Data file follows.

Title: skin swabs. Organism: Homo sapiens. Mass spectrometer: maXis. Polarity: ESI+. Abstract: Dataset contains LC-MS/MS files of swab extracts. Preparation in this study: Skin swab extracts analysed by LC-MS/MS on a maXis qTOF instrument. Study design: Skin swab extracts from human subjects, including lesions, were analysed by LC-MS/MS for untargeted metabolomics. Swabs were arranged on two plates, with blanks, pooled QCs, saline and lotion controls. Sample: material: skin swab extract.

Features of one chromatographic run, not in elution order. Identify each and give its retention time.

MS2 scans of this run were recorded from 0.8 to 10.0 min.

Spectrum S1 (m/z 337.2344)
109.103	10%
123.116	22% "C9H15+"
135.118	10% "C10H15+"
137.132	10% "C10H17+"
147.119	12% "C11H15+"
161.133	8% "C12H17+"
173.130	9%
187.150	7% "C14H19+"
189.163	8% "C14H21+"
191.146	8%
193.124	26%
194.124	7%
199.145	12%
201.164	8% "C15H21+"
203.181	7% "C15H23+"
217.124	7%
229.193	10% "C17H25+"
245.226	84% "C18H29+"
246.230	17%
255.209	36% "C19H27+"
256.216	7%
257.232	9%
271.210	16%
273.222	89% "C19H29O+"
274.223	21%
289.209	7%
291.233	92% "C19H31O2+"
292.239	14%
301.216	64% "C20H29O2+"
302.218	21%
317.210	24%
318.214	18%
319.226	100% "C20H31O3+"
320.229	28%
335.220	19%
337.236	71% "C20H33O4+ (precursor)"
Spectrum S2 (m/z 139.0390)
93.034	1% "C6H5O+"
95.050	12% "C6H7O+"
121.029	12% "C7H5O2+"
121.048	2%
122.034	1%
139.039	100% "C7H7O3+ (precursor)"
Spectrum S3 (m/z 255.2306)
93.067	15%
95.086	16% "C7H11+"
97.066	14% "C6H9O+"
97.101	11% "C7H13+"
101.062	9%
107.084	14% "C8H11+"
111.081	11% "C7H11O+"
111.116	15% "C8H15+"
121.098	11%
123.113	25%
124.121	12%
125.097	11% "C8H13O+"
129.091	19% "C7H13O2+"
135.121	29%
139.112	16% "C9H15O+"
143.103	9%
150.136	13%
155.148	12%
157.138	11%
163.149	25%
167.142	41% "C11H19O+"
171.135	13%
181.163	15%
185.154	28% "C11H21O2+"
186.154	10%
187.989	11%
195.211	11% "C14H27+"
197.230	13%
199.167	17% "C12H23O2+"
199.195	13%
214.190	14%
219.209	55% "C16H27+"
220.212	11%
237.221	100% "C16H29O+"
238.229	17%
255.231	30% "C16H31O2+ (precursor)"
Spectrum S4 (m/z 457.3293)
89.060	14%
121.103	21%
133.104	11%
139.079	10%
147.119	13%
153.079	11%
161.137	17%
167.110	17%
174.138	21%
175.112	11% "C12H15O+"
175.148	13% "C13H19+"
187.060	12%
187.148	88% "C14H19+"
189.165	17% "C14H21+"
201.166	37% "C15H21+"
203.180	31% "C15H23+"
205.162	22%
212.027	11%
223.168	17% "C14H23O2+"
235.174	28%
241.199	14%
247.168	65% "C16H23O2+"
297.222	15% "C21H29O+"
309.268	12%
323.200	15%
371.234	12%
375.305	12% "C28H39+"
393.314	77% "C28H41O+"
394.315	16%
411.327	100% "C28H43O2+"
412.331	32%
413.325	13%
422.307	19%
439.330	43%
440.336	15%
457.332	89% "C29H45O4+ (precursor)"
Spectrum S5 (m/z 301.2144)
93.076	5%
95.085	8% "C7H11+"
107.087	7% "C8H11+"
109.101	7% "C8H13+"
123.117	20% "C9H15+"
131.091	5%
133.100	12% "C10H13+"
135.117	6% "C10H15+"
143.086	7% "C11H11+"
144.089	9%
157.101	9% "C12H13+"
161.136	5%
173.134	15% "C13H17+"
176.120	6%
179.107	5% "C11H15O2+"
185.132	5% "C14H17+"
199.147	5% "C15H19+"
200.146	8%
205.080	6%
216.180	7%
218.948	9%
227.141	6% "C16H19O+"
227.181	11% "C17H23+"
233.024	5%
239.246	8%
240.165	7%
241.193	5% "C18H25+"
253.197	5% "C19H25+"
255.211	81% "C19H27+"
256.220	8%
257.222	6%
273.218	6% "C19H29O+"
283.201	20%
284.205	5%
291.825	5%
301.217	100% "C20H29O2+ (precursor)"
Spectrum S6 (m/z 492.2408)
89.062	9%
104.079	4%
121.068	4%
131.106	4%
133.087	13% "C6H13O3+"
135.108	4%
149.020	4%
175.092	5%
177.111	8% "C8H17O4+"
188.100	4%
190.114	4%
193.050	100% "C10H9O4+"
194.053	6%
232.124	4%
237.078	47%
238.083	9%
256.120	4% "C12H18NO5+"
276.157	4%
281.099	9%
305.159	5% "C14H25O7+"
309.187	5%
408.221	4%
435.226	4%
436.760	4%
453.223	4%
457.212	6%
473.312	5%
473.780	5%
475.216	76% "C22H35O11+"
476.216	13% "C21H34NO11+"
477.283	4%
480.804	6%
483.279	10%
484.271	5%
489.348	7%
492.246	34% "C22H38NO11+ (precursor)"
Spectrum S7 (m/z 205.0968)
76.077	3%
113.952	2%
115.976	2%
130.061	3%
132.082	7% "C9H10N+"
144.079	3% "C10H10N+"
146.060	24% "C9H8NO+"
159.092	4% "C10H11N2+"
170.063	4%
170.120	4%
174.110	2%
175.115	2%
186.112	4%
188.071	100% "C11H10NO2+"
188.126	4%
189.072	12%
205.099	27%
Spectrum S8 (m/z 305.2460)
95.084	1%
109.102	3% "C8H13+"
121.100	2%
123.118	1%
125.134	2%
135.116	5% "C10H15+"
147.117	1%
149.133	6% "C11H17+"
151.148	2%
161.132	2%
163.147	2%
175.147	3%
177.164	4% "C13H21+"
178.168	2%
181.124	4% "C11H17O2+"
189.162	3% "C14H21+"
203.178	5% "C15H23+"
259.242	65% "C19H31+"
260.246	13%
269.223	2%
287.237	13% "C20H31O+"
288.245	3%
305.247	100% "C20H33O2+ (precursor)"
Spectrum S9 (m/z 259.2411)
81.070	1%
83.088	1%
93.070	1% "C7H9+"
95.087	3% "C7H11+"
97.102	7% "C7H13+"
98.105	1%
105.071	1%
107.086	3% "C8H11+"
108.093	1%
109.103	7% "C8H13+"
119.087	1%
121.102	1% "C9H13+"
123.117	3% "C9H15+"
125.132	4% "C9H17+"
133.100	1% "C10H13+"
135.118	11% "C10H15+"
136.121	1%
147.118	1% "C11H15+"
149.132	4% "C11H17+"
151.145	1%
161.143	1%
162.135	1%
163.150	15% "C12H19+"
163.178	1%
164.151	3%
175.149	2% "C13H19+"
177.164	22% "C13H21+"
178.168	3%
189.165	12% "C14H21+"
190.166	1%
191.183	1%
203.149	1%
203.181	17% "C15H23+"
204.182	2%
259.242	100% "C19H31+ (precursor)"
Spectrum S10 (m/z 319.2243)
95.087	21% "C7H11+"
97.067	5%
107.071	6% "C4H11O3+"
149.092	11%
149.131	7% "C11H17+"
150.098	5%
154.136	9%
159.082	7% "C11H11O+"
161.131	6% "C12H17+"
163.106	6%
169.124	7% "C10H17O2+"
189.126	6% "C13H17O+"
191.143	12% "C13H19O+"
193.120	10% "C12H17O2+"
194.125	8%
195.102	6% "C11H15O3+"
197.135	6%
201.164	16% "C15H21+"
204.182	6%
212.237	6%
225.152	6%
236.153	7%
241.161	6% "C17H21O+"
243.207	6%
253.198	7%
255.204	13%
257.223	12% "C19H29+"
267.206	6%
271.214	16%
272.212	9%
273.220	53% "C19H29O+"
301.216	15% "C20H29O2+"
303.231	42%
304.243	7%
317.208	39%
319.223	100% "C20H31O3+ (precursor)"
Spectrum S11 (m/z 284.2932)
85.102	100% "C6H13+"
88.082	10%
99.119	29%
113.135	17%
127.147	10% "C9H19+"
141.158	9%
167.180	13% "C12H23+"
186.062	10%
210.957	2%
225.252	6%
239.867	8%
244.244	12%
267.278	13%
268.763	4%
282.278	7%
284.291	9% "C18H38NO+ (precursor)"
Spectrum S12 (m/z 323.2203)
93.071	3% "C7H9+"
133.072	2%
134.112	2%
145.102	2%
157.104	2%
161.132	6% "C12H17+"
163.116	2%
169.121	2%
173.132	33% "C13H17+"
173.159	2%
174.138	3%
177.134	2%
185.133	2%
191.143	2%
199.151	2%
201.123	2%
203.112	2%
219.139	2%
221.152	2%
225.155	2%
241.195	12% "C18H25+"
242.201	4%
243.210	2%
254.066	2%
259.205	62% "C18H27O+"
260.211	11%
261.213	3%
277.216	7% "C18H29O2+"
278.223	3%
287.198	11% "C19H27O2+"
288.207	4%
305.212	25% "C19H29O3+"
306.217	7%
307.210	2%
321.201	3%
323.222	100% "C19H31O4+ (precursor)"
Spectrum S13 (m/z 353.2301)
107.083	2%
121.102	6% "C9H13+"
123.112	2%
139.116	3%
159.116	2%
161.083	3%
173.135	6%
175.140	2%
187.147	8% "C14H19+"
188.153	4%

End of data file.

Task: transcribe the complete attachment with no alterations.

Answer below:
Title: skin swabs. Organism: Homo sapiens. Mass spectrometer: maXis. Polarity: ESI+. Abstract: Dataset contains LC-MS/MS files of swab extracts. Preparation in this study: Skin swab extracts analysed by LC-MS/MS on a maXis qTOF instrument. Study design: Skin swab extracts from human subjects, including lesions, were analysed by LC-MS/MS for untargeted metabolomics. Swabs were arranged on two plates, with blanks, pooled QCs, saline and lotion controls. Sample: material: skin swab extract.

Features of one chromatographic run, not in elution order. Identify each and give its retention time.

MS2 scans of this run were recorded from 0.8 to 10.0 min.

Spectrum S1 (m/z 337.2344)
109.103	10%
123.116	22% "C9H15+"
135.118	10% "C10H15+"
137.132	10% "C10H17+"
147.119	12% "C11H15+"
161.133	8% "C12H17+"
173.130	9%
187.150	7% "C14H19+"
189.163	8% "C14H21+"
191.146	8%
193.124	26%
194.124	7%
199.145	12%
201.164	8% "C15H21+"
203.181	7% "C15H23+"
217.124	7%
229.193	10% "C17H25+"
245.226	84% "C18H29+"
246.230	17%
255.209	36% "C19H27+"
256.216	7%
257.232	9%
271.210	16%
273.222	89% "C19H29O+"
274.223	21%
289.209	7%
291.233	92% "C19H31O2+"
292.239	14%
301.216	64% "C20H29O2+"
302.218	21%
317.210	24%
318.214	18%
319.226	100% "C20H31O3+"
320.229	28%
335.220	19%
337.236	71% "C20H33O4+ (precursor)"
Spectrum S2 (m/z 139.0390)
93.034	1% "C6H5O+"
95.050	12% "C6H7O+"
121.029	12% "C7H5O2+"
121.048	2%
122.034	1%
139.039	100% "C7H7O3+ (precursor)"
Spectrum S3 (m/z 255.2306)
93.067	15%
95.086	16% "C7H11+"
97.066	14% "C6H9O+"
97.101	11% "C7H13+"
101.062	9%
107.084	14% "C8H11+"
111.081	11% "C7H11O+"
111.116	15% "C8H15+"
121.098	11%
123.113	25%
124.121	12%
125.097	11% "C8H13O+"
129.091	19% "C7H13O2+"
135.121	29%
139.112	16% "C9H15O+"
143.103	9%
150.136	13%
155.148	12%
157.138	11%
163.149	25%
167.142	41% "C11H19O+"
171.135	13%
181.163	15%
185.154	28% "C11H21O2+"
186.154	10%
187.989	11%
195.211	11% "C14H27+"
197.230	13%
199.167	17% "C12H23O2+"
199.195	13%
214.190	14%
219.209	55% "C16H27+"
220.212	11%
237.221	100% "C16H29O+"
238.229	17%
255.231	30% "C16H31O2+ (precursor)"
Spectrum S4 (m/z 457.3293)
89.060	14%
121.103	21%
133.104	11%
139.079	10%
147.119	13%
153.079	11%
161.137	17%
167.110	17%
174.138	21%
175.112	11% "C12H15O+"
175.148	13% "C13H19+"
187.060	12%
187.148	88% "C14H19+"
189.165	17% "C14H21+"
201.166	37% "C15H21+"
203.180	31% "C15H23+"
205.162	22%
212.027	11%
223.168	17% "C14H23O2+"
235.174	28%
241.199	14%
247.168	65% "C16H23O2+"
297.222	15% "C21H29O+"
309.268	12%
323.200	15%
371.234	12%
375.305	12% "C28H39+"
393.314	77% "C28H41O+"
394.315	16%
411.327	100% "C28H43O2+"
412.331	32%
413.325	13%
422.307	19%
439.330	43%
440.336	15%
457.332	89% "C29H45O4+ (precursor)"
Spectrum S5 (m/z 301.2144)
93.076	5%
95.085	8% "C7H11+"
107.087	7% "C8H11+"
109.101	7% "C8H13+"
123.117	20% "C9H15+"
131.091	5%
133.100	12% "C10H13+"
135.117	6% "C10H15+"
143.086	7% "C11H11+"
144.089	9%
157.101	9% "C12H13+"
161.136	5%
173.134	15% "C13H17+"
176.120	6%
179.107	5% "C11H15O2+"
185.132	5% "C14H17+"
199.147	5% "C15H19+"
200.146	8%
205.080	6%
216.180	7%
218.948	9%
227.141	6% "C16H19O+"
227.181	11% "C17H23+"
233.024	5%
239.246	8%
240.165	7%
241.193	5% "C18H25+"
253.197	5% "C19H25+"
255.211	81% "C19H27+"
256.220	8%
257.222	6%
273.218	6% "C19H29O+"
283.201	20%
284.205	5%
291.825	5%
301.217	100% "C20H29O2+ (precursor)"
Spectrum S6 (m/z 492.2408)
89.062	9%
104.079	4%
121.068	4%
131.106	4%
133.087	13% "C6H13O3+"
135.108	4%
149.020	4%
175.092	5%
177.111	8% "C8H17O4+"
188.100	4%
190.114	4%
193.050	100% "C10H9O4+"
194.053	6%
232.124	4%
237.078	47%
238.083	9%
256.120	4% "C12H18NO5+"
276.157	4%
281.099	9%
305.159	5% "C14H25O7+"
309.187	5%
408.221	4%
435.226	4%
436.760	4%
453.223	4%
457.212	6%
473.312	5%
473.780	5%
475.216	76% "C22H35O11+"
476.216	13% "C21H34NO11+"
477.283	4%
480.804	6%
483.279	10%
484.271	5%
489.348	7%
492.246	34% "C22H38NO11+ (precursor)"
Spectrum S7 (m/z 205.0968)
76.077	3%
113.952	2%
115.976	2%
130.061	3%
132.082	7% "C9H10N+"
144.079	3% "C10H10N+"
146.060	24% "C9H8NO+"
159.092	4% "C10H11N2+"
170.063	4%
170.120	4%
174.110	2%
175.115	2%
186.112	4%
188.071	100% "C11H10NO2+"
188.126	4%
189.072	12%
205.099	27%
Spectrum S8 (m/z 305.2460)
95.084	1%
109.102	3% "C8H13+"
121.100	2%
123.118	1%
125.134	2%
135.116	5% "C10H15+"
147.117	1%
149.133	6% "C11H17+"
151.148	2%
161.132	2%
163.147	2%
175.147	3%
177.164	4% "C13H21+"
178.168	2%
181.124	4% "C11H17O2+"
189.162	3% "C14H21+"
203.178	5% "C15H23+"
259.242	65% "C19H31+"
260.246	13%
269.223	2%
287.237	13% "C20H31O+"
288.245	3%
305.247	100% "C20H33O2+ (precursor)"
Spectrum S9 (m/z 259.2411)
81.070	1%
83.088	1%
93.070	1% "C7H9+"
95.087	3% "C7H11+"
97.102	7% "C7H13+"
98.105	1%
105.071	1%
107.086	3% "C8H11+"
108.093	1%
109.103	7% "C8H13+"
119.087	1%
121.102	1% "C9H13+"
123.117	3% "C9H15+"
125.132	4% "C9H17+"
133.100	1% "C10H13+"
135.118	11% "C10H15+"
136.121	1%
147.118	1% "C11H15+"
149.132	4% "C11H17+"
151.145	1%
161.143	1%
162.135	1%
163.150	15% "C12H19+"
163.178	1%
164.151	3%
175.149	2% "C13H19+"
177.164	22% "C13H21+"
178.168	3%
189.165	12% "C14H21+"
190.166	1%
191.183	1%
203.149	1%
203.181	17% "C15H23+"
204.182	2%
259.242	100% "C19H31+ (precursor)"
Spectrum S10 (m/z 319.2243)
95.087	21% "C7H11+"
97.067	5%
107.071	6% "C4H11O3+"
149.092	11%
149.131	7% "C11H17+"
150.098	5%
154.136	9%
159.082	7% "C11H11O+"
161.131	6% "C12H17+"
163.106	6%
169.124	7% "C10H17O2+"
189.126	6% "C13H17O+"
191.143	12% "C13H19O+"
193.120	10% "C12H17O2+"
194.125	8%
195.102	6% "C11H15O3+"
197.135	6%
201.164	16% "C15H21+"
204.182	6%
212.237	6%
225.152	6%
236.153	7%
241.161	6% "C17H21O+"
243.207	6%
253.198	7%
255.204	13%
257.223	12% "C19H29+"
267.206	6%
271.214	16%
272.212	9%
273.220	53% "C19H29O+"
301.216	15% "C20H29O2+"
303.231	42%
304.243	7%
317.208	39%
319.223	100% "C20H31O3+ (precursor)"
Spectrum S11 (m/z 284.2932)
85.102	100% "C6H13+"
88.082	10%
99.119	29%
113.135	17%
127.147	10% "C9H19+"
141.158	9%
167.180	13% "C12H23+"
186.062	10%
210.957	2%
225.252	6%
239.867	8%
244.244	12%
267.278	13%
268.763	4%
282.278	7%
284.291	9% "C18H38NO+ (precursor)"
Spectrum S12 (m/z 323.2203)
93.071	3% "C7H9+"
133.072	2%
134.112	2%
145.102	2%
157.104	2%
161.132	6% "C12H17+"
163.116	2%
169.121	2%
173.132	33% "C13H17+"
173.159	2%
174.138	3%
177.134	2%
185.133	2%
191.143	2%
199.151	2%
201.123	2%
203.112	2%
219.139	2%
221.152	2%
225.155	2%
241.195	12% "C18H25+"
242.201	4%
243.210	2%
254.066	2%
259.205	62% "C18H27O+"
260.211	11%
261.213	3%
277.216	7% "C18H29O2+"
278.223	3%
287.198	11% "C19H27O2+"
288.207	4%
305.212	25% "C19H29O3+"
306.217	7%
307.210	2%
321.201	3%
323.222	100% "C19H31O4+ (precursor)"
Spectrum S13 (m/z 353.2301)
107.083	2%
121.102	6% "C9H13+"
123.112	2%
139.116	3%
159.116	2%
161.083	3%
173.135	6%
175.140	2%
187.147	8% "C14H19+"
188.153	4%